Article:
Based on a book of the same name published by Amy Tan, The Joy Luck Club tells the stories of four Chinese women and their daughters who were raised in America. While the film focuses a great deal on the relationships between the mothers and daughters and how their stories intertwine, as well as the history of each person and the trials they went through both in China and America, it also showcases some Chinese cultural and religious beliefs. Religion, folktales, culture, and superstition were all prevalent in much of the daily lives of the women, shaping how they interacted with and raised their individual children as well as how they viewed themselves. In this paper, I will be focusing on how the different beliefs and customs were displayed in the film and how their lives were formed around and changes by them.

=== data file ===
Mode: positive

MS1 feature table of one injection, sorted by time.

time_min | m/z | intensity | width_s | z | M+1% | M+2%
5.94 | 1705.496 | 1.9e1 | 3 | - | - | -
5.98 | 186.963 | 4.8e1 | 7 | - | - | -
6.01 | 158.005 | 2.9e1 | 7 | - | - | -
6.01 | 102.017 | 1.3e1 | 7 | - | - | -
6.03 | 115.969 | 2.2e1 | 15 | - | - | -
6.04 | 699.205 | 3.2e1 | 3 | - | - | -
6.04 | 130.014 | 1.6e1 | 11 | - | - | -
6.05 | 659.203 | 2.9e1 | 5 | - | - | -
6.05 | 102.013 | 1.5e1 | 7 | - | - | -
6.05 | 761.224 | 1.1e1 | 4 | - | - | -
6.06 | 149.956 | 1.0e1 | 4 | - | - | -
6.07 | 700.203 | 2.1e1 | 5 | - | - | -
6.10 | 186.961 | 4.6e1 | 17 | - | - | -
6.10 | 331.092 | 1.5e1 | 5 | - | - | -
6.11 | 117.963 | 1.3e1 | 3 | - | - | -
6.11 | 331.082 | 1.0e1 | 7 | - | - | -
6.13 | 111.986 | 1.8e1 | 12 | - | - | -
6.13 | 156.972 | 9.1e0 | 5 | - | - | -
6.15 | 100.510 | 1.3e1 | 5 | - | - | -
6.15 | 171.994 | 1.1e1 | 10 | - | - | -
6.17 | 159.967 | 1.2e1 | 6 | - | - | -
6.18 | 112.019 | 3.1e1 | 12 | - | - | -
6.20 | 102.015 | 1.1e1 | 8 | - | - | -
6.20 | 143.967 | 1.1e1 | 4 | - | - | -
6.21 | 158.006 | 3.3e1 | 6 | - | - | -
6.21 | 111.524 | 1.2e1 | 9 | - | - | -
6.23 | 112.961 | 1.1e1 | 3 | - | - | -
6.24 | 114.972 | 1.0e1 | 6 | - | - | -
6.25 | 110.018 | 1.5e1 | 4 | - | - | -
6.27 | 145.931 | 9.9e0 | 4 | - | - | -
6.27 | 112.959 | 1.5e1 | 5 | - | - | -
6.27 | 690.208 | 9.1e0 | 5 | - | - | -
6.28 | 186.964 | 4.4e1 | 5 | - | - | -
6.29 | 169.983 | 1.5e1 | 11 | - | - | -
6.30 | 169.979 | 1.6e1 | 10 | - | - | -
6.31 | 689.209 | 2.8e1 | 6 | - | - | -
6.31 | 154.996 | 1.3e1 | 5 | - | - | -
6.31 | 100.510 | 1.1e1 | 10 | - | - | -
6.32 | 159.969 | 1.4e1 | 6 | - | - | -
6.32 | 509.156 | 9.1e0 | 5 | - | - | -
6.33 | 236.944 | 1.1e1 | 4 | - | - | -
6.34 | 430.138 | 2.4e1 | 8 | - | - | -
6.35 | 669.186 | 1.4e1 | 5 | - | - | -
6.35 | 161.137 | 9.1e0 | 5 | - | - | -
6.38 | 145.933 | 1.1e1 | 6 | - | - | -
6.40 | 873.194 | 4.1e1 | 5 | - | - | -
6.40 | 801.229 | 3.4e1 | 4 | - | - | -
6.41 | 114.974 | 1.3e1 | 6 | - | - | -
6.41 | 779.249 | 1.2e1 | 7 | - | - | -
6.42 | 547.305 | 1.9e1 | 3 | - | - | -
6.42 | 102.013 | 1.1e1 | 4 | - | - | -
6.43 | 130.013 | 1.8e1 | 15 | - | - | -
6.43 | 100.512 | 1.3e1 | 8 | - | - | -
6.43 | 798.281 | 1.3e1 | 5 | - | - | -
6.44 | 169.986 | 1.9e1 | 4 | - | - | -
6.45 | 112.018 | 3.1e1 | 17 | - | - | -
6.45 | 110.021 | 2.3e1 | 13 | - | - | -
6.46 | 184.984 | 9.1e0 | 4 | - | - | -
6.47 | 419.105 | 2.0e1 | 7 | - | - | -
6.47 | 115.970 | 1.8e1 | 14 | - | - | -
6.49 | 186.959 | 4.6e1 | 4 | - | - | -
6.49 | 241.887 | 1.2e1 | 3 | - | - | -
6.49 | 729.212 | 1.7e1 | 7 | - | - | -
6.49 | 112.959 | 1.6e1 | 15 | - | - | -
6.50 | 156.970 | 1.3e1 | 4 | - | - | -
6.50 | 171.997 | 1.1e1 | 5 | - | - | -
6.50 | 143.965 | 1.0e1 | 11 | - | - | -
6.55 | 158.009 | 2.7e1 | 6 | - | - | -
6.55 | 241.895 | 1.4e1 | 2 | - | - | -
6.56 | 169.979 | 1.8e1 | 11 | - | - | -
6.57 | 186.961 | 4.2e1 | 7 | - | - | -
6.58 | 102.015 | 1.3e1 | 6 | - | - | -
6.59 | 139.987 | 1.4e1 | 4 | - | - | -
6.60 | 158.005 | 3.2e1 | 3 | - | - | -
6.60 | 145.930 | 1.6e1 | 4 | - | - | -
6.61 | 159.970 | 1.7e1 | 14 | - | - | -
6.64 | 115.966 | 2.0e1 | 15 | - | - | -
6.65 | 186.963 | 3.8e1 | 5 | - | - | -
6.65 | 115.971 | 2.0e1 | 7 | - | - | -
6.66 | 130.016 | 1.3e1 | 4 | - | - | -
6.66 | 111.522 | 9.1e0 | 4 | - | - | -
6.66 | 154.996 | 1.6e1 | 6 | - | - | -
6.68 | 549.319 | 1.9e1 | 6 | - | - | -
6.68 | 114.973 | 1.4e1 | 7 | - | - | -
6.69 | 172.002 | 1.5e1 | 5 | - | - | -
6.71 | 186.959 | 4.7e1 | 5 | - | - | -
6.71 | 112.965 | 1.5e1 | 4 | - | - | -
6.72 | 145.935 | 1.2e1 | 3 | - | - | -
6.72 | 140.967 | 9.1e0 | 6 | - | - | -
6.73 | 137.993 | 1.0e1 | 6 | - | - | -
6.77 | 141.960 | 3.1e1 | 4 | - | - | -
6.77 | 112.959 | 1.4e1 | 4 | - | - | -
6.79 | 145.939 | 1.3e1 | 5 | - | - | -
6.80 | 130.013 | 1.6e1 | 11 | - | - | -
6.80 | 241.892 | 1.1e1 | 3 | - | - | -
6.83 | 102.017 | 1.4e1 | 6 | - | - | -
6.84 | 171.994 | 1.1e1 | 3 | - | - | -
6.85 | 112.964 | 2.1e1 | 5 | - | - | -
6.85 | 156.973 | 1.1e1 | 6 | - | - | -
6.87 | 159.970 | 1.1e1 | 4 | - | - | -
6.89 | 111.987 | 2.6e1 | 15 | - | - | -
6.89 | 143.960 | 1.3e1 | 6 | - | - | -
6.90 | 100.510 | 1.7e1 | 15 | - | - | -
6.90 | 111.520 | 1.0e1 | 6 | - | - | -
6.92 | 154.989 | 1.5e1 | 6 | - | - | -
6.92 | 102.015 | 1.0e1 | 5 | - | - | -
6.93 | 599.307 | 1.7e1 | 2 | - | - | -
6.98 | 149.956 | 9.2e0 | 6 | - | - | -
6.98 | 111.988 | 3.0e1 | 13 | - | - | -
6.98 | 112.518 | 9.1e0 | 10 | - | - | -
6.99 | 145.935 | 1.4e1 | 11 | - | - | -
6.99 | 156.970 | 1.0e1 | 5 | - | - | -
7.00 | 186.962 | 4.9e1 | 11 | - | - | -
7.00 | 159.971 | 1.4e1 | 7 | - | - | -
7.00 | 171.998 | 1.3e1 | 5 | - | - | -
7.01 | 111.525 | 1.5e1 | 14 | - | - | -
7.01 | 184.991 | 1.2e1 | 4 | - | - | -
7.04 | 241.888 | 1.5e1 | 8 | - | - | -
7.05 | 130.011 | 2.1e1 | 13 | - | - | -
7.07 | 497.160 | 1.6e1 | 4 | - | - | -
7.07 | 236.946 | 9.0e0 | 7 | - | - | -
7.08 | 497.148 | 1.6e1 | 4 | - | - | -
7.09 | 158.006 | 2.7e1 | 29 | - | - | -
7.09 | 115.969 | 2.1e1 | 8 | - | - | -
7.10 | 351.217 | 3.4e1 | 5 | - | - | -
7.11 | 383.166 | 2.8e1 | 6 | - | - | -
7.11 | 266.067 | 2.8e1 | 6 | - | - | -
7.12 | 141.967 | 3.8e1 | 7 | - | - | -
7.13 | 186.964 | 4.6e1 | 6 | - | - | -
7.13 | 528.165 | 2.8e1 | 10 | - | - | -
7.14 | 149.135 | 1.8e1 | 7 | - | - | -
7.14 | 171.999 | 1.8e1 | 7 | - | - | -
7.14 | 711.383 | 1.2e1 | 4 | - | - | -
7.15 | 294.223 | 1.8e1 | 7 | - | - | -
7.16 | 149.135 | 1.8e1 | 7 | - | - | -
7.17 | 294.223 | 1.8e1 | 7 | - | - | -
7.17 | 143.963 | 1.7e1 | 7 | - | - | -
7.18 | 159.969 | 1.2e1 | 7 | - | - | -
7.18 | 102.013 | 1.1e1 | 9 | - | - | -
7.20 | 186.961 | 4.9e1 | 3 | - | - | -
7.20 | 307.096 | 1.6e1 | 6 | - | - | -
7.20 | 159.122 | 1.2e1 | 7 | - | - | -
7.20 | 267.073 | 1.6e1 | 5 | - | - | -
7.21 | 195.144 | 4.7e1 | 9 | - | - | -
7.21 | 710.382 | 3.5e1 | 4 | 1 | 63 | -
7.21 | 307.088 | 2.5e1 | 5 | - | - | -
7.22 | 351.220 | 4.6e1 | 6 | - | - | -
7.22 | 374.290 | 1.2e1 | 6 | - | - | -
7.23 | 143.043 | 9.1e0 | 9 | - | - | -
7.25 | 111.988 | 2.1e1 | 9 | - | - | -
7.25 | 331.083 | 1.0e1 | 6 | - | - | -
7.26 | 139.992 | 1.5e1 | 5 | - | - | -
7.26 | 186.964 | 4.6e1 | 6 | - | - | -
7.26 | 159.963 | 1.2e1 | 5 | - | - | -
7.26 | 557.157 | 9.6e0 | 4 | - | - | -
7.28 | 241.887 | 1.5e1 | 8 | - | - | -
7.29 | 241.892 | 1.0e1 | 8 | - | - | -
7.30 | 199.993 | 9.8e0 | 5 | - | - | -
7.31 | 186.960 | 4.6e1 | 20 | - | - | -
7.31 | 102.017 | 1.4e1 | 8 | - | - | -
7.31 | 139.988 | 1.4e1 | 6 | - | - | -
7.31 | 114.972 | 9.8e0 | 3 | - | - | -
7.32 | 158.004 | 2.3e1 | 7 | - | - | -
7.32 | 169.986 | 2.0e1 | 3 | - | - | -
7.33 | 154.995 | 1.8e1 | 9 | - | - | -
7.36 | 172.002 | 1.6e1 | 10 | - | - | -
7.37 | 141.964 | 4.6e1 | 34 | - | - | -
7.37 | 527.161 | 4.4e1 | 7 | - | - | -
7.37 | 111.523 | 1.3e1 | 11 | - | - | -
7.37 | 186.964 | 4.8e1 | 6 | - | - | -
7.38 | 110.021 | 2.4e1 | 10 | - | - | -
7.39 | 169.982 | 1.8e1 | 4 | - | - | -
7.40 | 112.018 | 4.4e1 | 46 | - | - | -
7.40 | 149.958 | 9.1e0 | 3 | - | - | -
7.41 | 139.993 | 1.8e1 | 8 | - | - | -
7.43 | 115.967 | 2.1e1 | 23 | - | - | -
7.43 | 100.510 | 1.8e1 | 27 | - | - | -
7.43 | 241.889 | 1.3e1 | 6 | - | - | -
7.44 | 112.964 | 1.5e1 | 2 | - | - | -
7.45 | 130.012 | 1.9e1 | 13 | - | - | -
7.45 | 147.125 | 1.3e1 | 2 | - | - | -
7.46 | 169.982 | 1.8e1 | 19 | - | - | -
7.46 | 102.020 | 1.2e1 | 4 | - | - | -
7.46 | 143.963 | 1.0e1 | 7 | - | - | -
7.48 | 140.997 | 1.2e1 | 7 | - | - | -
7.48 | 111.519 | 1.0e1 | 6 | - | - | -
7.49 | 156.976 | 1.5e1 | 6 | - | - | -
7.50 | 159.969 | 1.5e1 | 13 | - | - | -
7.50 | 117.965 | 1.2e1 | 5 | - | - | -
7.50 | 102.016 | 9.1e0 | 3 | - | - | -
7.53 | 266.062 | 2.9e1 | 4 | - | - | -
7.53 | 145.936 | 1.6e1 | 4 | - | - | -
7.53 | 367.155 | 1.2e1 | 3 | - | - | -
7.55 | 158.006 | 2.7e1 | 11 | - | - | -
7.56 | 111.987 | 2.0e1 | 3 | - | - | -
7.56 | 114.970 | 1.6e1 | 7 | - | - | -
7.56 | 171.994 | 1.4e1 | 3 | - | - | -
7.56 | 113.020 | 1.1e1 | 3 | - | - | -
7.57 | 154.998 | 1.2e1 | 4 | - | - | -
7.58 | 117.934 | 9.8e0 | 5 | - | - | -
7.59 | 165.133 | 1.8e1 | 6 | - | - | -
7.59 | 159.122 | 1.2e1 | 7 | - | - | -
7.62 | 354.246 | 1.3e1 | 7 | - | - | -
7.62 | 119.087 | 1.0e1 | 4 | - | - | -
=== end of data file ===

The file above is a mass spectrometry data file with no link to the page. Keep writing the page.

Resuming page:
Some of the major stylistic elements of the movie were the presence of jade jewelry on most of the women and the bright red color that was frequently worn on clothes or decorating rooms. Red stands as a symbol of fortune and joy in China, and is fitting for The Joy Luck Club, and reflects the ingrained superstition in the society. Jade in Chinese culture has a long history dating back to 5000 B.C. Confucius claimed that there are eleven virtues in jade, and that “The wise have likened jade to virtue. For them, its polish and brilliancy represent the whole of purity; its perfect compactness and extreme hardness represent the sureness of intelligence; its angles, which do not cut, although they seem sharp, represent justice; the pure and prolonged sound, which it gives forth when one strikes it, represents music. Its color represents loyalty; its interior flaws, always showing themselves through the transparency, call to mind sincerity; its iridescent brightness represents heaven; its admirable substance, born of mountain and of water, represents the earth. Used alone without ornamentation it represents chastity. The price that the entire world attaches...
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